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dc.contributor.authorZhang XF
dc.contributor.authorvan Eijkeren JCH
dc.contributor.authorHeemink AW
dc.date.accessioned2014-01-17T13:17:48
dc.date.issued1994-06-30
dc.identifier959101008
dc.description.abstractAs part of a research program directed towards the development of data assimiliation procedures for environmental models, in this report kriging techniques to integrate models and monitoring networks are studied. Simulated data are obtained from a random concentration field Z(x,t) which is generated as a sum of a deterministic component mu (x,t) giving the main trend of Z (x,t) and a stochastic component e (x) giving the natural variation of Z (x,t) around mu (x,t) with zero mean, constant variance and high spatial correlation. The deterministic part mu (x,t) with known mu (x,0) is formed as a superposition of a constant background concentration field and a rotating cone interpreted as the representation of a local pollution. To integrate models and data simple kriging and universal kriging techniques are implemented and compared. In each experiment the number of observations N is varied, as well as the spatial observation pattern which may be regular or irregular. Every case is subdivided into the situations that the spatial correlation structure, i.e. the semivariogram, is known or not. The method for fitting a semivariogram model is also investigated. In particular, some drawbacks existing in a popularly used cost criterion of weighted least squares method for fitting a semivariogram model are pointed out, and a new cost criterion is proposed. The simulation study illustrates the advantages of the proposed new cost criterion. Further, for a specified underlying realization of a stochastic process, different semivariogram models are employed for kriging. Since the real concentration is known in all these cases, the data assimilation methods are quantitatively compared with the real concentration field. In the next research phases emphasis will be on the elaboration of data assimilation procedures, the testing of their applicability in practice under various conditions, and if necessary and feasible the incorporation of more physics-based information into procedures.<br>
dc.description.sponsorshipRIVM
dc.format.extent29 p
dc.language.isoen
dc.publisherRijksinstituut voor Volksgezondheid en Milieu RIVM
dc.relation.ispartofRIVM Rapport 959101008
dc.relation.urlhttp://www.rivm.nl/bibliotheek/rapporten/959101008.html
dc.subject05nl
dc.subjectgrondwaternl
dc.subjectkwaliteitnl
dc.subjectwiskundig modelnl
dc.subjectgegevensbestandnl
dc.subjectverwerkennl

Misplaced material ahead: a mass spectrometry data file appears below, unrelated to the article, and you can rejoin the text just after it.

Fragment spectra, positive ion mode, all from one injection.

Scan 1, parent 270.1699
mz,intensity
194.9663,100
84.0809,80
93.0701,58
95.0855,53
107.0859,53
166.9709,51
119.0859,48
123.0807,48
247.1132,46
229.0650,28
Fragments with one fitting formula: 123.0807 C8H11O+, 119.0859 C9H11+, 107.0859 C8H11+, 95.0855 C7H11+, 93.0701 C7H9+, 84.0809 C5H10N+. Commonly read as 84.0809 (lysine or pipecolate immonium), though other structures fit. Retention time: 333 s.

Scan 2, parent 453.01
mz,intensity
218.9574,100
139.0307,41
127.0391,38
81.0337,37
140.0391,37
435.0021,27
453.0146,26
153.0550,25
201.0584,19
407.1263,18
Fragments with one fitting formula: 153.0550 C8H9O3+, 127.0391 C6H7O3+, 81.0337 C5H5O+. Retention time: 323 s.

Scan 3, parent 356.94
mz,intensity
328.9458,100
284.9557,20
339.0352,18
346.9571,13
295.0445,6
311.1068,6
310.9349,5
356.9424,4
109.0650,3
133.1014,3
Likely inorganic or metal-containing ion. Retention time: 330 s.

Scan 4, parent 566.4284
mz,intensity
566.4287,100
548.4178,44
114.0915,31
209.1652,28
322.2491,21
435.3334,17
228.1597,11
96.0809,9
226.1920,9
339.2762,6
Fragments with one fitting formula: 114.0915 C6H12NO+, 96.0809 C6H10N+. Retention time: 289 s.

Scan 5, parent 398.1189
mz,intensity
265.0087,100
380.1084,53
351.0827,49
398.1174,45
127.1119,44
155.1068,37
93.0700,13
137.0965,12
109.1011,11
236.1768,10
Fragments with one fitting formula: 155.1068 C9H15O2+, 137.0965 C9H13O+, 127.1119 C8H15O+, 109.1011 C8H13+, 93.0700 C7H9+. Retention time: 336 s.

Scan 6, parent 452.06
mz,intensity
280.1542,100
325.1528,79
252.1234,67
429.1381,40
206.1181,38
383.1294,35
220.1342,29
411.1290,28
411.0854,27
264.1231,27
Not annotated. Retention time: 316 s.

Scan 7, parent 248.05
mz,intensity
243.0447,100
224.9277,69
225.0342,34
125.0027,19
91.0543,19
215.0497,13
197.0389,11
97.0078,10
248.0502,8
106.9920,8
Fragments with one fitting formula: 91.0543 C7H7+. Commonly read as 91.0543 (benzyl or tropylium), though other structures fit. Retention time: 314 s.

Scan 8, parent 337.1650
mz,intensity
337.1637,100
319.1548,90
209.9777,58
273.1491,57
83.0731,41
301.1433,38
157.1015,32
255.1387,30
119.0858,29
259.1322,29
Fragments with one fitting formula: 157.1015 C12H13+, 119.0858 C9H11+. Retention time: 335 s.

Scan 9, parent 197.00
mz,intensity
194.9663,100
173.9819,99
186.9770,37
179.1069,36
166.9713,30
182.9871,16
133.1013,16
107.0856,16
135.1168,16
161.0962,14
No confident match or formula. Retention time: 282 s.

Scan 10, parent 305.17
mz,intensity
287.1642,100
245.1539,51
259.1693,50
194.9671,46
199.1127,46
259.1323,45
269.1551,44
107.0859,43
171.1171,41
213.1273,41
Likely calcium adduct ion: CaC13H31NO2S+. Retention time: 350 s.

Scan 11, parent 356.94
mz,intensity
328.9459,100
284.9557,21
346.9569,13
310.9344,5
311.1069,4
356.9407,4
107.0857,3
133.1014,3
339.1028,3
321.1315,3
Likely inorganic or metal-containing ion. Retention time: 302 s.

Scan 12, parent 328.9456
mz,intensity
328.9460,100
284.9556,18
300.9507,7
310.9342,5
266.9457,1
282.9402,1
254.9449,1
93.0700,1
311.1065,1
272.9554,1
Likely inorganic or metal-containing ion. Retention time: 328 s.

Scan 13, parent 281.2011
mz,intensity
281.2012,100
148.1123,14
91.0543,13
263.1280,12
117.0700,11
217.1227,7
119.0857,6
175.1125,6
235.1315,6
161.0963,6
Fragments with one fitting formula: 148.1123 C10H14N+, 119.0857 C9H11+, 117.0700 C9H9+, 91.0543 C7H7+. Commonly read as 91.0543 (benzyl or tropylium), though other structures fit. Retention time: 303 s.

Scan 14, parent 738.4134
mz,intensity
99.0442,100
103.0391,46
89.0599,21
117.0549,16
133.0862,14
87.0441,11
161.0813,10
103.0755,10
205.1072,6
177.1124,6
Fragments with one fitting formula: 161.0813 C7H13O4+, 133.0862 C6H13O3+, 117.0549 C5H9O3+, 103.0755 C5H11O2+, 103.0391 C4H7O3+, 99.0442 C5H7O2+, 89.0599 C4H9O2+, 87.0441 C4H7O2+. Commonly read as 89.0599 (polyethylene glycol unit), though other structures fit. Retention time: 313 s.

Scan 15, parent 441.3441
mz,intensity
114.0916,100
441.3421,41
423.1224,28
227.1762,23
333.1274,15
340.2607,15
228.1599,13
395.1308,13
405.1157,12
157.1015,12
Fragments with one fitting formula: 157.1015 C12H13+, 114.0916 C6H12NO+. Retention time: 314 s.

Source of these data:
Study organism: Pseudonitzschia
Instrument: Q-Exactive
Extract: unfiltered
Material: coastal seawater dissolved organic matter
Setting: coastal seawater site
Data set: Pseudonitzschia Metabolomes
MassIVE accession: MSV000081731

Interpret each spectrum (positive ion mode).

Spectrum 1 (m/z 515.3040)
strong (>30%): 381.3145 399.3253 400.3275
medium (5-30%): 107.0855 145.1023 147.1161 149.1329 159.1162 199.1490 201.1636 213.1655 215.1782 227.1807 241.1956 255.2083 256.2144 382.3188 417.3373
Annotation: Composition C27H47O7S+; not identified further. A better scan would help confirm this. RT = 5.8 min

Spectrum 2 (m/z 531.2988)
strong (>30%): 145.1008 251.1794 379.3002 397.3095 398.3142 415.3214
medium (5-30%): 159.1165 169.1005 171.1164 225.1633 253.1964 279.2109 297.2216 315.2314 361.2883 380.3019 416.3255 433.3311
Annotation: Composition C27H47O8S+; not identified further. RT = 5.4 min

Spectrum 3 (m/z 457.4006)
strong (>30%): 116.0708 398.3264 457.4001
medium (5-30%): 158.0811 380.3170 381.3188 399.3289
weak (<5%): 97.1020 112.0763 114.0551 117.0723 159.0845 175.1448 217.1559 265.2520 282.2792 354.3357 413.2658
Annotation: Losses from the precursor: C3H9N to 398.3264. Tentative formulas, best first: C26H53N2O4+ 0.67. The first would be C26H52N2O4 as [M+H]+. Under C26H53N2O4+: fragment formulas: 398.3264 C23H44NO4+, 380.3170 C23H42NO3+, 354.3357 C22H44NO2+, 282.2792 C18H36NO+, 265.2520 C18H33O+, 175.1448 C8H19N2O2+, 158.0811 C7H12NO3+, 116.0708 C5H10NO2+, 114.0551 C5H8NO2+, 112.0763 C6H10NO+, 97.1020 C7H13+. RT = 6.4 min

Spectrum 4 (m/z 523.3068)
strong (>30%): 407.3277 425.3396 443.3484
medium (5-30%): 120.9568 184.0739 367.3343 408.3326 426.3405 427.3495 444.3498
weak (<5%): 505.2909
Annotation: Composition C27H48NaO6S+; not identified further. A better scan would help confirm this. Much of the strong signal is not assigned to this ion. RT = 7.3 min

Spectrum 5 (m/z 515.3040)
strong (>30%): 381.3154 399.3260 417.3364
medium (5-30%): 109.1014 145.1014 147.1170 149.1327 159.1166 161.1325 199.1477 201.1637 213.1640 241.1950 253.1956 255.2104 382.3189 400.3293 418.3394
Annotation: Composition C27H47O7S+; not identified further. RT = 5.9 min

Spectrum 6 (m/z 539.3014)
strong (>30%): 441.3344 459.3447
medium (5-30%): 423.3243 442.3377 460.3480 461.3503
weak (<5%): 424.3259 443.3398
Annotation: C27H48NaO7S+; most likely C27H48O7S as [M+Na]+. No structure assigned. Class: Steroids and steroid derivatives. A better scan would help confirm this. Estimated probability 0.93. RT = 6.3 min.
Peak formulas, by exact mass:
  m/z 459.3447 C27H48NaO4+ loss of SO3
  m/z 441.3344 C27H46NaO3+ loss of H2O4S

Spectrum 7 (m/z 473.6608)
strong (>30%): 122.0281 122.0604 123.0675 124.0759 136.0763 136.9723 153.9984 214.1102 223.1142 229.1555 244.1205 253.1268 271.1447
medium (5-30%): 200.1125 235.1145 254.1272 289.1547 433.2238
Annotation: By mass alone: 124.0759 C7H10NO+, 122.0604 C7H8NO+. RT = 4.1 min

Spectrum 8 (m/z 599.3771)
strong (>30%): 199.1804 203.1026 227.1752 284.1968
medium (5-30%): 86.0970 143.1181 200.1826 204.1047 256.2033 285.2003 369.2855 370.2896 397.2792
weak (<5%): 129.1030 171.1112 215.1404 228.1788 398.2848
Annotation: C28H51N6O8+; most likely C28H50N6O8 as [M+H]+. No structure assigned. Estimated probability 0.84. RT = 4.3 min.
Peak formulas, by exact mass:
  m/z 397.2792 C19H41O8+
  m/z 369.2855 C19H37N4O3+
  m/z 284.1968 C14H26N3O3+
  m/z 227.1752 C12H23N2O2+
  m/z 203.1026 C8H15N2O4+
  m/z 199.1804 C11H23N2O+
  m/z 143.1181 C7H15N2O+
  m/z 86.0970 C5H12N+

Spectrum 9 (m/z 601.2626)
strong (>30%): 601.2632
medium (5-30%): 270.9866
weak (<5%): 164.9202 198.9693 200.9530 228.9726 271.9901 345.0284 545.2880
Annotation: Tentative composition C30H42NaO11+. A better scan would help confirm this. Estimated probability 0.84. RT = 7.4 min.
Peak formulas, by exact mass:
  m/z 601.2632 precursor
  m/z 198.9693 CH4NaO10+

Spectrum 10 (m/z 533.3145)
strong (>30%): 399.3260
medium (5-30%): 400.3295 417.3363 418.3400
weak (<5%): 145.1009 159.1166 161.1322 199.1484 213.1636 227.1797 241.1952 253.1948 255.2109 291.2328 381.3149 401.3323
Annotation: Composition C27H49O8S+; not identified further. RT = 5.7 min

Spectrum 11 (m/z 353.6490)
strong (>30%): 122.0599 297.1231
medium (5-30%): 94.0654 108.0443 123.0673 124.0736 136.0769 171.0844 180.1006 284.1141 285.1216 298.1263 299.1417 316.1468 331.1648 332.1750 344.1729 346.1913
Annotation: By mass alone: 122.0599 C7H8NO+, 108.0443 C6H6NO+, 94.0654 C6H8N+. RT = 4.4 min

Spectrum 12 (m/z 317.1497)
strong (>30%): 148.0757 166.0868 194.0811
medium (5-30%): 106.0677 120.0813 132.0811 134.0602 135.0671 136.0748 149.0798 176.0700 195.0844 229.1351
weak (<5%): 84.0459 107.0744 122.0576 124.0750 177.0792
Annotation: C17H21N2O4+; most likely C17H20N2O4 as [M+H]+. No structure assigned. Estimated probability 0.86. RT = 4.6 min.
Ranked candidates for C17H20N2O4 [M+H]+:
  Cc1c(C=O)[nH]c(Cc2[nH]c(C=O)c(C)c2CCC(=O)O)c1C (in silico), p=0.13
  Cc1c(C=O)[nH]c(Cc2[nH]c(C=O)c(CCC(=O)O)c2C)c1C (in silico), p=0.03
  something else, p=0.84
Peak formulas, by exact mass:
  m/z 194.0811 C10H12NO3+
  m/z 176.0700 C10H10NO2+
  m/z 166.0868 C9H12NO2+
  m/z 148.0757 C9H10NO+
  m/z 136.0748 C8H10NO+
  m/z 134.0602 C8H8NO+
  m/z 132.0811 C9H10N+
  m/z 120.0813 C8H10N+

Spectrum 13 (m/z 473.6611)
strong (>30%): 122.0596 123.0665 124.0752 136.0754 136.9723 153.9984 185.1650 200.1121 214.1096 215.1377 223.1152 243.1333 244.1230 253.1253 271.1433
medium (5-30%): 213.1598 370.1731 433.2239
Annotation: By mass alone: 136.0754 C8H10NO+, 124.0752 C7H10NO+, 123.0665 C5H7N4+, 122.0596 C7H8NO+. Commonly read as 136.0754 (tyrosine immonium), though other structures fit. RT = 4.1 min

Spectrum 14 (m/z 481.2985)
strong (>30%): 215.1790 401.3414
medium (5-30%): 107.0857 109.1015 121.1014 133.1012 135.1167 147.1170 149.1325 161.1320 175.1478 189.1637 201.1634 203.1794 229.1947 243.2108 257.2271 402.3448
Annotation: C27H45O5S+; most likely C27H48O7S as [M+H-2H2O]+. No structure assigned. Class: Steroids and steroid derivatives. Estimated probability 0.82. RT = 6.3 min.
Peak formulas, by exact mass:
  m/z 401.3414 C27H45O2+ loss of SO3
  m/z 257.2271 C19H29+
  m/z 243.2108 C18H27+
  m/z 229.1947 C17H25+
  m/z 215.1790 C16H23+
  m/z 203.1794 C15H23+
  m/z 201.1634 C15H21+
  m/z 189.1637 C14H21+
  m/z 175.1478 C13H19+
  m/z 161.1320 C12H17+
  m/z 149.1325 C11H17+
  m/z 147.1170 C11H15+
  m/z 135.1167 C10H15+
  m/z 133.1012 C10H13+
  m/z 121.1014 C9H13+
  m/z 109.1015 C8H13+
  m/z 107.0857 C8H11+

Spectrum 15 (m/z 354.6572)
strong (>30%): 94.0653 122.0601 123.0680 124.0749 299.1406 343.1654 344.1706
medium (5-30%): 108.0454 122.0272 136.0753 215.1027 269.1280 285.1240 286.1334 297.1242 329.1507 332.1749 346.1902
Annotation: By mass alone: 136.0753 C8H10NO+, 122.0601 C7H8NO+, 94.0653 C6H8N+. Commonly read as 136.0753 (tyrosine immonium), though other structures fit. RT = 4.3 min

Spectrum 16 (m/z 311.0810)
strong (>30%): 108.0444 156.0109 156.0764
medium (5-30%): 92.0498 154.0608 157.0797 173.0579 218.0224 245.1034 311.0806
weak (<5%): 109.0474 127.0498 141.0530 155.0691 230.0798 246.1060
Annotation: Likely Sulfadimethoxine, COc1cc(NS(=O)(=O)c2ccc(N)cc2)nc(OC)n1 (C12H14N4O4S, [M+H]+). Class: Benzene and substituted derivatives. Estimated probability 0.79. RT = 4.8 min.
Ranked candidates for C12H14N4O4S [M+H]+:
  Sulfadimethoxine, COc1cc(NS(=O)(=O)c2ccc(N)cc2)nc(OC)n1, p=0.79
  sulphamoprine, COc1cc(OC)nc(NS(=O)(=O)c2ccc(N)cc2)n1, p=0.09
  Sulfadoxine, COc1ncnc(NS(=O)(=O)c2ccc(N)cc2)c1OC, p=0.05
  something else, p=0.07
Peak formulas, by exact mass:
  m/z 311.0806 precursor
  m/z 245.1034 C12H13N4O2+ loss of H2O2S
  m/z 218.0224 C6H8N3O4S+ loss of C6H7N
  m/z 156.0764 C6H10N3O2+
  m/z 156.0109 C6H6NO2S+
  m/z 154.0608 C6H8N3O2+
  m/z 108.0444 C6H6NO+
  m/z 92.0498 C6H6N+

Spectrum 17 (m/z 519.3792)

dc.subjectgroundwateren
dc.subjectqualityen
dc.subjectmodellingen
dc.subjectdata processingen
dc.subjectoptimum interpolationen
dc.subjectweighted least squaresen
dc.subjectsemi-variogram model fittingen
dc.subjectnon-stationarityen
dc.subjectoptimum interpolatieen
dc.subjectgewogen kleinste kwadratenen
dc.subjectsemi-variogram model fittenen
dc.subjectniet-stationariteiten
dc.titleData Assimilation in Groundwater Quality Models Using Kriging. Part Ien
dc.title.alternativeDataverwerking in grondwaterkwaliteitsmodellen met behulp van Kriging. Deel Inl
dc.typeReport
dc.contributor.departmentTUD
dc.contributor.departmentCWM
dc.date.updated2014-01-17T12:20:06Z
html.description.abstractAs part of a research program directed towards the development of data assimiliation procedures for environmental models, in this report kriging techniques to integrate models and monitoring networks are studied. Simulated data are obtained from a random concentration field Z(x,t) which is generated as a sum of a deterministic component mu (x,t) giving the main trend of Z (x,t) and a stochastic component e (x) giving the natural variation of Z (x,t) around mu (x,t) with zero mean, constant variance and high spatial correlation. The deterministic part mu (x,t) with known mu (x,0) is formed as a superposition of a constant background concentration field and a rotating cone interpreted as the representation of a local pollution. To integrate models and data simple kriging and universal kriging techniques are implemented and compared. In each experiment the number of observations N is varied, as well as the spatial observation pattern which may be regular or irregular. Every case is subdivided into the situations that the spatial correlation structure, i.e. the semivariogram, is known or not. The method for fitting a semivariogram model is also investigated. In particular, some drawbacks existing in a popularly used cost criterion of weighted least squares method for fitting a semivariogram model are pointed out, and a new cost criterion is proposed. The simulation study illustrates the advantages of the proposed new cost criterion. Further, for a specified underlying realization of a stochastic process, different semivariogram models are employed for kriging. Since the real concentration is known in all these cases, the data assimilation methods are quantitatively compared with the real concentration field. In the next research phases emphasis will be on the elaboration of data assimilation procedures, the testing of their applicability in practice under various conditions, and if necessary and feasible the incorporation of more physics-based information into procedures.&lt;br&gt;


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